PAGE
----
Suddenly Paris was filled not only with nice things but nice people and that made for a nicer experience. This is the rub I’m having with Buenos Aires. I like the city. I’m not too sure about the people.

It’s not that the people of Buenos Aires are rude or unhelpful. Stop anyone on the street and they will help get you on your way. They will even offer a smile afterward, or a no-need-to-thank-me-it’s-my-pleasure. They definitely show themselves to be friendly. My problem with the people of Buenos Aires is how cold and unfriendly they appear en mass. Nobody smiles. Everyone seems to look at each other with suspicion. They don’t seem happy. Ride the buses or the trains and the only long face you don’t see is that of a child at play. Of course, go to a bar or a disco and there are plenty of jubilant people there, mostly under the influence of beer. But I’m not talking about the people celebrating something in the Palermo party district or alcohol-induced giddiness. I’m talking about the regular Joe going about his day. I understand that going to work for some may not be reason enough to smile or even appear to be happy to be alive, but I can’t help but to think “why all the sad faces?”

Then I wonder is it something in this city’s DNA or the country’s troubled political history? The years of ruthless military dictatorships? The scars of the economic collapse and deadly protests a decade ago? Are these otherwise nice folks just simply physically and emotionally exhausted?

Okay, I know, I know. Buenos Aires is a big city – a huge one – and people in big cities with big problems need a reason to smile. Living in a city is challenging. Just getting around on overcrowded trains and buses in the summer heat is enough to make a person want to scream.  Yet, I’ve been to dozens of cities, some as large or larger than Buenos Aires, and the people didn’t  look like downtrodden huddled masses yearning to breathe free. They were light, talkative, shared a smile upon eye contact.

In some way, I understand that in a city – one that has its share of petty street crime – you want to wear your don’t-mess-with-me, or leave-me-alone face. Coming from a city like New York, I completely understand. But at the end of the day New Yorkers are at least entertaining and laugh at themselves. Sooner or later, something or someone around you will give you good reason to smile, even laugh.

Now, as I said before, the people of Buenos Aires aren’t necessarily unfriendly. They just seem that way until you engage them in conversation. Then, you sort of like them.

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Santiago, Chile: Ignore The Naysayers

The Titanium: The tallest building in Santiago, Chile, currently under construction. When completed, it will be more than 60 floors of office and retail space.

I thought I was going to the worst city on Earth. To hear Chileans describe Santiago – as dirty, polluted, ugly, traffic-clogged and a lot of other negatives – is to imagine urban hell. Most of them said the city was not worth more than a couple of days. Some struggled to come up with things to do and places to visit in the city other than the Cathedral. And yet, I am loving Santiago.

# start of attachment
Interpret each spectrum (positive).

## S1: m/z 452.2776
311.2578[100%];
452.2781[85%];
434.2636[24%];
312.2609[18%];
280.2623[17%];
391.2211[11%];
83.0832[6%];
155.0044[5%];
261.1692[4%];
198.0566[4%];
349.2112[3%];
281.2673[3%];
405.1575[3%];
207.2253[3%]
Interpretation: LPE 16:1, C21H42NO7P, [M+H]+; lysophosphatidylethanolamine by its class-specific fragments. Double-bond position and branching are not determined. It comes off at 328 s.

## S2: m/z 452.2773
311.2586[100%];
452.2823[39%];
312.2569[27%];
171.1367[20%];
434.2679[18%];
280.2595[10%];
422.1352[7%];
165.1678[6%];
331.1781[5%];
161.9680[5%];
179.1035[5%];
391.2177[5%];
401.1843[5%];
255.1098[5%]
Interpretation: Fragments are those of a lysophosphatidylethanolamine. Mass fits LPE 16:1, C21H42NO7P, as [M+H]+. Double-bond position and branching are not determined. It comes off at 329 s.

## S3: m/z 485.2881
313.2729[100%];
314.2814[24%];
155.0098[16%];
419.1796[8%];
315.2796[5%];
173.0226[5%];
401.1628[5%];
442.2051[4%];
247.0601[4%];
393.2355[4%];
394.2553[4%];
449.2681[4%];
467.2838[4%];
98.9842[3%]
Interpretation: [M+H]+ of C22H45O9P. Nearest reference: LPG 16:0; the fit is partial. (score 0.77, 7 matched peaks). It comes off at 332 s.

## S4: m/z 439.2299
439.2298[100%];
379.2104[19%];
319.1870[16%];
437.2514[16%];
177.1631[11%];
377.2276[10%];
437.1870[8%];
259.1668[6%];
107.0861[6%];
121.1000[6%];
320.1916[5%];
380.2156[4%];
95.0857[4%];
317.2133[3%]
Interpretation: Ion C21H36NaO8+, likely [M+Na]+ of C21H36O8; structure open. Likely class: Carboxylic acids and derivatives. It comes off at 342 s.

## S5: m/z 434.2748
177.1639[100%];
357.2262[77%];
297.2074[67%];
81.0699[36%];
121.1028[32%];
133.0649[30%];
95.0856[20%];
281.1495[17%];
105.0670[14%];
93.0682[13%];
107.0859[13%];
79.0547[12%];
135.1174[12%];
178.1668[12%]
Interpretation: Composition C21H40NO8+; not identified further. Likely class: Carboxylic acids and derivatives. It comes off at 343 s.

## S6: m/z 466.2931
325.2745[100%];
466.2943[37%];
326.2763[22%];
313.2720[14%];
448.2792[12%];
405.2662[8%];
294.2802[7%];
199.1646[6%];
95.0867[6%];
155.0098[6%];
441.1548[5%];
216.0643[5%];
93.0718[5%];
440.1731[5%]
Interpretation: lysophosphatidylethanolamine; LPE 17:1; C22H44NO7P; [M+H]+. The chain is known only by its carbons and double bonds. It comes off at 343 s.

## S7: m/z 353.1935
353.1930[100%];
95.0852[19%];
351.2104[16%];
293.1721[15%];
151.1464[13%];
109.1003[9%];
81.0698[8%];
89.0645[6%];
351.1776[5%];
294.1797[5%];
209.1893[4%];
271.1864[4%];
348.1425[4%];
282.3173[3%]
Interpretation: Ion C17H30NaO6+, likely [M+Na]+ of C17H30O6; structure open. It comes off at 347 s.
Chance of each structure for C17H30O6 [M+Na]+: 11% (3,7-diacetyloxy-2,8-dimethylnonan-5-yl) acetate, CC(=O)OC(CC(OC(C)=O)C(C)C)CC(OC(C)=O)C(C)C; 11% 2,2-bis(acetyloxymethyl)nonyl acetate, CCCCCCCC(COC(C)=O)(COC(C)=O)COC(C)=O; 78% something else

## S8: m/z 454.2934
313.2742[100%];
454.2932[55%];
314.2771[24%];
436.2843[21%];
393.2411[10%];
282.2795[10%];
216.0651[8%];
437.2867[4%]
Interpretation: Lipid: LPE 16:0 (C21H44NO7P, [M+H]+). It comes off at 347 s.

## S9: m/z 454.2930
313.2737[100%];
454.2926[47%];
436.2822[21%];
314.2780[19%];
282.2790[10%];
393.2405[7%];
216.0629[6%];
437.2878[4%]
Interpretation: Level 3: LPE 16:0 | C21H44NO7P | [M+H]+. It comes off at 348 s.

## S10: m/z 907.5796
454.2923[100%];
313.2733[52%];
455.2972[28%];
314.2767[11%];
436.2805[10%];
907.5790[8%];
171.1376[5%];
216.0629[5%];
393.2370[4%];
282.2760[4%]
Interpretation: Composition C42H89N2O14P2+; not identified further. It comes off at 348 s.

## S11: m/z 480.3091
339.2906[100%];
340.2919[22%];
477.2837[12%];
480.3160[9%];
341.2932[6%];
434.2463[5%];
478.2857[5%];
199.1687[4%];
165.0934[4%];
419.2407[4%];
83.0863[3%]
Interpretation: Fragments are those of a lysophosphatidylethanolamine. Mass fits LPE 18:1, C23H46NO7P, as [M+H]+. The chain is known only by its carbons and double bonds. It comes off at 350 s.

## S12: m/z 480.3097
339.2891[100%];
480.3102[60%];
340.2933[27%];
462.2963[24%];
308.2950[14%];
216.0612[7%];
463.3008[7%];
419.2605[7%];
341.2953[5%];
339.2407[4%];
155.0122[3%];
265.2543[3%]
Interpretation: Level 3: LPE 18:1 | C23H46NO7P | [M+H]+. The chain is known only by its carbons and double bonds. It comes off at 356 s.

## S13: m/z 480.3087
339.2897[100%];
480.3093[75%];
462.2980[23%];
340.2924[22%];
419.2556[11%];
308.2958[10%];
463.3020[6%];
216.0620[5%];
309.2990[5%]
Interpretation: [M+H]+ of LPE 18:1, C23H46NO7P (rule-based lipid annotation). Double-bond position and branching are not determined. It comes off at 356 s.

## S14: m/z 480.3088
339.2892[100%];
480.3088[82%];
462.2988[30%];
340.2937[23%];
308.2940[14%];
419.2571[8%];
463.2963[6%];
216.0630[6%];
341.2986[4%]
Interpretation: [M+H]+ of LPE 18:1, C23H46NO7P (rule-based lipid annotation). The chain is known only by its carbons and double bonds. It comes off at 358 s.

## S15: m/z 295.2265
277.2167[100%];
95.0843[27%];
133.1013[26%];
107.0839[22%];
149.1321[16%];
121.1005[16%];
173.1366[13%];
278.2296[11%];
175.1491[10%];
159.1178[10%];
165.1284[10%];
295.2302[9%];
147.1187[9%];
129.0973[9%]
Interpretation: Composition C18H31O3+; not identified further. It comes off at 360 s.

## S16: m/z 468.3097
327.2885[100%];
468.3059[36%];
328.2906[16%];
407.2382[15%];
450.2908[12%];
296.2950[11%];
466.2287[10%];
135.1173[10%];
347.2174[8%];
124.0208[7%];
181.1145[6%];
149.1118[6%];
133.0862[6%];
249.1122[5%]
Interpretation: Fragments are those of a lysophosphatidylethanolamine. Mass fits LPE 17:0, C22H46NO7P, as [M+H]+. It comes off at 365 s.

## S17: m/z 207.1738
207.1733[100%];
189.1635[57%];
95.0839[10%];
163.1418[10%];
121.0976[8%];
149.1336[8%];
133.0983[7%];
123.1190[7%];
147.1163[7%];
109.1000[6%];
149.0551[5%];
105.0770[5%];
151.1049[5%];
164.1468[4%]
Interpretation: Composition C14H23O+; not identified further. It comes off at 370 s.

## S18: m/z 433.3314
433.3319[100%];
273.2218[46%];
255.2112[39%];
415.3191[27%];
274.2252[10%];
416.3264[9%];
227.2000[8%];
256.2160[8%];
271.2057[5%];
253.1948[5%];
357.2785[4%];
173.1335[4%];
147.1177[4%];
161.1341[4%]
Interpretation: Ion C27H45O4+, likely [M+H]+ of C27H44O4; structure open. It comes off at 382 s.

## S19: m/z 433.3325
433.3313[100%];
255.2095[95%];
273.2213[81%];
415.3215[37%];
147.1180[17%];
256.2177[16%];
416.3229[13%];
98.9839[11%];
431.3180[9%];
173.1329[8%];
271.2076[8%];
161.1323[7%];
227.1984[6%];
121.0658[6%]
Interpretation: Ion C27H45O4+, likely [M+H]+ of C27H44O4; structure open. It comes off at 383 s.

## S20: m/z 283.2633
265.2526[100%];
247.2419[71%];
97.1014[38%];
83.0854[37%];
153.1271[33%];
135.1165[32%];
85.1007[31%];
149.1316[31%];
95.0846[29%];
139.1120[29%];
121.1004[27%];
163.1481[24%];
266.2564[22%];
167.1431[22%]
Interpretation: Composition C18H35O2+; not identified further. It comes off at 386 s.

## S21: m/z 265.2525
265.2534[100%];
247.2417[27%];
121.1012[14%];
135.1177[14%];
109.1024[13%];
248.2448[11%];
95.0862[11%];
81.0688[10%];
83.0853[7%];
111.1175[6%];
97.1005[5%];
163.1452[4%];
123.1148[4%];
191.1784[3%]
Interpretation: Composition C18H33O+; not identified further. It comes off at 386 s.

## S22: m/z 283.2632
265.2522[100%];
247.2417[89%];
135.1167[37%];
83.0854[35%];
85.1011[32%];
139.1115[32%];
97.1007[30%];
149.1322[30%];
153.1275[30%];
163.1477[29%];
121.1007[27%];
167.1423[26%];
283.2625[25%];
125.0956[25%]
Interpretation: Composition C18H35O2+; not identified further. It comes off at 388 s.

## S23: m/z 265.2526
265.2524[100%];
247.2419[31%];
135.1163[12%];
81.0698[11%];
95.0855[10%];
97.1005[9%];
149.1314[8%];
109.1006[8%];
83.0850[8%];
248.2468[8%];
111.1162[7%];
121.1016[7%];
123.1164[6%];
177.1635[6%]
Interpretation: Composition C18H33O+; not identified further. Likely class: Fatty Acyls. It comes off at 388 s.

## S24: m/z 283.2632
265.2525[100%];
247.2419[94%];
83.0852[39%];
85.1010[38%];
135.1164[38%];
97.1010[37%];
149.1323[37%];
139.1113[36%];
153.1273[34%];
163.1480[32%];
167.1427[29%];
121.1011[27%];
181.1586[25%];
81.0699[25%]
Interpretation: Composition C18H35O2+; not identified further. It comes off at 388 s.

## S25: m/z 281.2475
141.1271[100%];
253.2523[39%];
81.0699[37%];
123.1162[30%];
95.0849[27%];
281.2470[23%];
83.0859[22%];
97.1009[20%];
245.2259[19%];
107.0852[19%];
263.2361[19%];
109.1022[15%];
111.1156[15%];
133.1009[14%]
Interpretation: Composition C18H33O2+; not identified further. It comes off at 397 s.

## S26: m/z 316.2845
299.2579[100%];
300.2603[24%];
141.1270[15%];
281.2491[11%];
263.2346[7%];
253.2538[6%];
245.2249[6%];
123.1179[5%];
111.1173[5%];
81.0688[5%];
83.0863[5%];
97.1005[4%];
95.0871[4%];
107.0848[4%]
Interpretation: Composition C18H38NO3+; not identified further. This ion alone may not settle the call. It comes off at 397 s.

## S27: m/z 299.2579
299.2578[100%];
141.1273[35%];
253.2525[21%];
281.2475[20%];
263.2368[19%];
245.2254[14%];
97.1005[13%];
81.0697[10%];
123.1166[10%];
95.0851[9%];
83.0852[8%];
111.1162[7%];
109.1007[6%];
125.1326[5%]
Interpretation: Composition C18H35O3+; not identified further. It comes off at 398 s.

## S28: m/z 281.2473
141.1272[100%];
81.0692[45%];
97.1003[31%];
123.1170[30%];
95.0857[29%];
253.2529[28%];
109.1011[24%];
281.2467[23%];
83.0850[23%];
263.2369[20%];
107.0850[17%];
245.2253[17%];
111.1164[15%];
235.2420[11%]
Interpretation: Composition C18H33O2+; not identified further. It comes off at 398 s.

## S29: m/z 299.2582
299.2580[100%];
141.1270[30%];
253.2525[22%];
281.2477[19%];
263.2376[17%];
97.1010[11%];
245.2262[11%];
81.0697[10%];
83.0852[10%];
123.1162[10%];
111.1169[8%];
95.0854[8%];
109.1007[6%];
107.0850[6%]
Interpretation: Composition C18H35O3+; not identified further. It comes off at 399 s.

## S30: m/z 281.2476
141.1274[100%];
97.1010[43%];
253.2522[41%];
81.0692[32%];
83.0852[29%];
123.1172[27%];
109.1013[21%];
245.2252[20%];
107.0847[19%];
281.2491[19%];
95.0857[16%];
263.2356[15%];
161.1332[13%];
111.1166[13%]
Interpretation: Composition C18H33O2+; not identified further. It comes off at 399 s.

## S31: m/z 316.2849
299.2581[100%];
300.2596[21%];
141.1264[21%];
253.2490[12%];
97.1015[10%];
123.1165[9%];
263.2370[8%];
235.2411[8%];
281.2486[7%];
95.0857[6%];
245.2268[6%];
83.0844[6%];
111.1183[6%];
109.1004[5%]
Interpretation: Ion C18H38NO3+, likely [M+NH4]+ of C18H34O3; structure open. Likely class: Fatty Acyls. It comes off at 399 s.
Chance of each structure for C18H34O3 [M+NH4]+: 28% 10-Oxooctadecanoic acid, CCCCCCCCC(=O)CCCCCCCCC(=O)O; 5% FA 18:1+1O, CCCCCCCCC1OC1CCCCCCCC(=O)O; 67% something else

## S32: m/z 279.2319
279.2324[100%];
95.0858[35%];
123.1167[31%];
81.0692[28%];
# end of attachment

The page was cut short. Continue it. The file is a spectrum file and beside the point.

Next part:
I think it’s clearly an anti big city thing. People don’t like big cities. At least the people who don’t live in them. Big cities generally have big problems, such as traffic congestion and public transportation choked with people. Some people see city living as Hell on Earth. They prefer smaller towns with lots of green spaces and such. So a place like Santiago, to most Chileans who live in ideal outlying provinces, urban living is the worst thing imaginable.

When I was in Salta in northern Argentina, I had nothing but negatives about Buenos Aires – from Argentinians themselves. They basically described their country’s famed city in much the same way as Chileans described Santiago. I am glad I did not listen. I was determined to visit Santiago. And I am glad I did. It’s a vibrant place with lots going for it. Sure, it’s not Paris or Rome, but the city has great neighborhoods in which to hang out, sit and have a good breakfast or enjoy lunch. Based on what I had heard about Santiago, I had planned to stay only two days.  I’ve extended my stay by two days.

Of course I wasn’t about to have Buenos Aires-bashing Argentinians keep me from visiting the city. I have long wanted to visit Buenos Aires. And I will stay as long as planned, perhaps longer. I guess I am a city person at heart. I love cities. And sure, I like spending time in the great outdoors, in small towns, but I don’t mind urban living and all the insanity that comes along with it.

I grew up hearing all the negatives from Americans about New York, the largest city in the United States. People in other parts of the United States love to hate New York. Even some who have never been there. They’re just not city folks.

So I say to you, dear reader, listen to the criticisms, but take them with a grain of salt and go see for yourself.